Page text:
That day has been implanted in my soul

Young man in army uniform with a desert military base in background

I remember arriving at my office in downtown DC a little after 0900, and the suite was empty. Everyone had gathered around a television set, so I went to see what all the commotion was about. One of my co-workers—I can still see her face but can’t remember her name—said that a small plane had accidentally flown into one of the towers at the World Trade Center in NYC. I could see smoke coming out of the building. Then, as we watched, we saw another plane fly directly into the second tower. I was shocked. It couldn’t have been an accident, I thought. But the word “terrorism” took awhile to enter my lexicon.

I immediately tried to call my son, who was attending Fordham University’s Lincoln Center campus. I remember him saying something about wanting to see the restaurant Windows on the World, which was atop the World Trade Center. I couldn’t reach him. All circuits into Manhattan were understandably busy.

We were still transfixed on the TV when the third plane hit the Pentagon. I can’t remember which channel we were watching, but the commentator paused, touched his earpiece, and said something like “Wait, we’re getting reports that another plane hit the Pentagon!” That’s when we all screamed, and ran back to our desks, petrified. We kept hearing reports that another plane was on the way to DC, but we weren’t sure if the White House or the Capitol was the target. Our office was only a few blocks from the White House. Our CEO—who was working from home at the time—called and told us to evacuate because “fire truck ladders can’t reach the 7th floor of a building!”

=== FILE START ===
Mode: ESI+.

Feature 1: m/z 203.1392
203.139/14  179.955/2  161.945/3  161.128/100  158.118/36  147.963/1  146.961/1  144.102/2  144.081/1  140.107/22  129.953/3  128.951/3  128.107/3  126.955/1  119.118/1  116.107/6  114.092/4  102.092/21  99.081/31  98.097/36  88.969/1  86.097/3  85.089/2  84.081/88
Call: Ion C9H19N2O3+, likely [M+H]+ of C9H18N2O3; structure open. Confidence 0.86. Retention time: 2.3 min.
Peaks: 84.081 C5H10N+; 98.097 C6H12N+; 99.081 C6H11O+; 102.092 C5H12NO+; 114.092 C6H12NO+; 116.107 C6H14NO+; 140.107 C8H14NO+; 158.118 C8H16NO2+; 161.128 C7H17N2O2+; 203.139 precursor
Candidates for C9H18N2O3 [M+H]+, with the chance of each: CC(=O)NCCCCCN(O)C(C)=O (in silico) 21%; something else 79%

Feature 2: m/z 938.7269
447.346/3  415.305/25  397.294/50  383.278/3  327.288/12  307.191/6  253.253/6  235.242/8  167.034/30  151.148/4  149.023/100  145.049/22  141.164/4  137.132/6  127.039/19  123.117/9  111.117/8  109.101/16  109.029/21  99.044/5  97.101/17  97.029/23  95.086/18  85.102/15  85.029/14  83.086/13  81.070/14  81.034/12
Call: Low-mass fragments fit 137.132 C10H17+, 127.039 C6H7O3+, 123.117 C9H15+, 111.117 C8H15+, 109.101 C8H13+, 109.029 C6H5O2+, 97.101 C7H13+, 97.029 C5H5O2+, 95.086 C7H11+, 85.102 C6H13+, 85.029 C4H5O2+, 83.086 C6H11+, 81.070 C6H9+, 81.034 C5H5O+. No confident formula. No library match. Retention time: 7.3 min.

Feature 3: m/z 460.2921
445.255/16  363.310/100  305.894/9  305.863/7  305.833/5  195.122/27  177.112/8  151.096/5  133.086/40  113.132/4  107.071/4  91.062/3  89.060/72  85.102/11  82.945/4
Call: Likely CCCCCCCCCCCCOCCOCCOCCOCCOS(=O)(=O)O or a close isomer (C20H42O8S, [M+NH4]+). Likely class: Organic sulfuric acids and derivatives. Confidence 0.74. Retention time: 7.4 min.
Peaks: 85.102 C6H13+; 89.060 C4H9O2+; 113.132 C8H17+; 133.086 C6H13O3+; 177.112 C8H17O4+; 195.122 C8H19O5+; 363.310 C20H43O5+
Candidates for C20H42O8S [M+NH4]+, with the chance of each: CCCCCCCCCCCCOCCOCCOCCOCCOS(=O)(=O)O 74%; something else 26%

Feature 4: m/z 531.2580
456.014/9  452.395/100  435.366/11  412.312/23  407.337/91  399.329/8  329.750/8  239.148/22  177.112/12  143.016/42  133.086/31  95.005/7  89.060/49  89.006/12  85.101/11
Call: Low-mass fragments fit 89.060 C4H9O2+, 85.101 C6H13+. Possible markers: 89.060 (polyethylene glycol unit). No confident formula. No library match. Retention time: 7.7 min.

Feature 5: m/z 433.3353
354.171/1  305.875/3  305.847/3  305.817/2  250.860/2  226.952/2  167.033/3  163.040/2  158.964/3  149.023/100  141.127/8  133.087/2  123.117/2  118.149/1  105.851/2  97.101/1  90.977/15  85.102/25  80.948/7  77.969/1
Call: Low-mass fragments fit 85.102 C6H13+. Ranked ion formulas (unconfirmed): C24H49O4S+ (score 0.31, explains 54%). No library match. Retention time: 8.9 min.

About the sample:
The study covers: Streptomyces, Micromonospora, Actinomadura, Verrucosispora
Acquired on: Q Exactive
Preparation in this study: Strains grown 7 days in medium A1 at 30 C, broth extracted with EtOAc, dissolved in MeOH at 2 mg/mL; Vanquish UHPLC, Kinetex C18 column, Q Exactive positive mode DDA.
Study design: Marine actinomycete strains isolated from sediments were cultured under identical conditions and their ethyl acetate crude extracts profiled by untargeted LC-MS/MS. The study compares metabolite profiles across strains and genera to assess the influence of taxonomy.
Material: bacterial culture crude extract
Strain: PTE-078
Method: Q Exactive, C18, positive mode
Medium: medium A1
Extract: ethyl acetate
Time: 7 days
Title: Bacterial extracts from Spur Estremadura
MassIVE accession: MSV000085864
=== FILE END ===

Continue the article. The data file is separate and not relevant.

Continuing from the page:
I continued to try to reach my son. Because I couldn’t get through, I called his older brother, who was in the Navy and stationed in Hawaii. It must’ve been 4:00 in the morning there. I woke him up and told him to turn on the TV. He just kept saying “Oh my God; oh my God!” Then, I heard another phone ring, and he told me that it was work calling him to report in at once.

I called my husband to come pick me up because I wasn’t sure the subway was running. As I waited for him outside, another co-worker told me that the towers had collapsed. On our drive home (which was a crawl) we passed by several people who were walking. We stopped to pick up one guy who said he was walking to Maryland (but I can’t remember if we asked people if they wanted a ride to Montgomery County). No one spoke. On the way home, I got a call from my son’s friend to say that he was able to reach him, and that he was okay.

When we got home, I turned on the TV in the bedroom and just sat there, with the blankets pulled up around me.

That’s all I remember of the entire day. I don’t remember eating lunch or dinner. I’m pretty sure I heard from my sister, whose husband works at the Pentagon, but I can’t remember if it was on the same day. Cell phones were still pretty rudimentary. No texting; no scrolling; no social media sites.

The next day, I saw soldiers and armored vehicles on the streets of DC.

A few weeks later, my eldest son was deployed.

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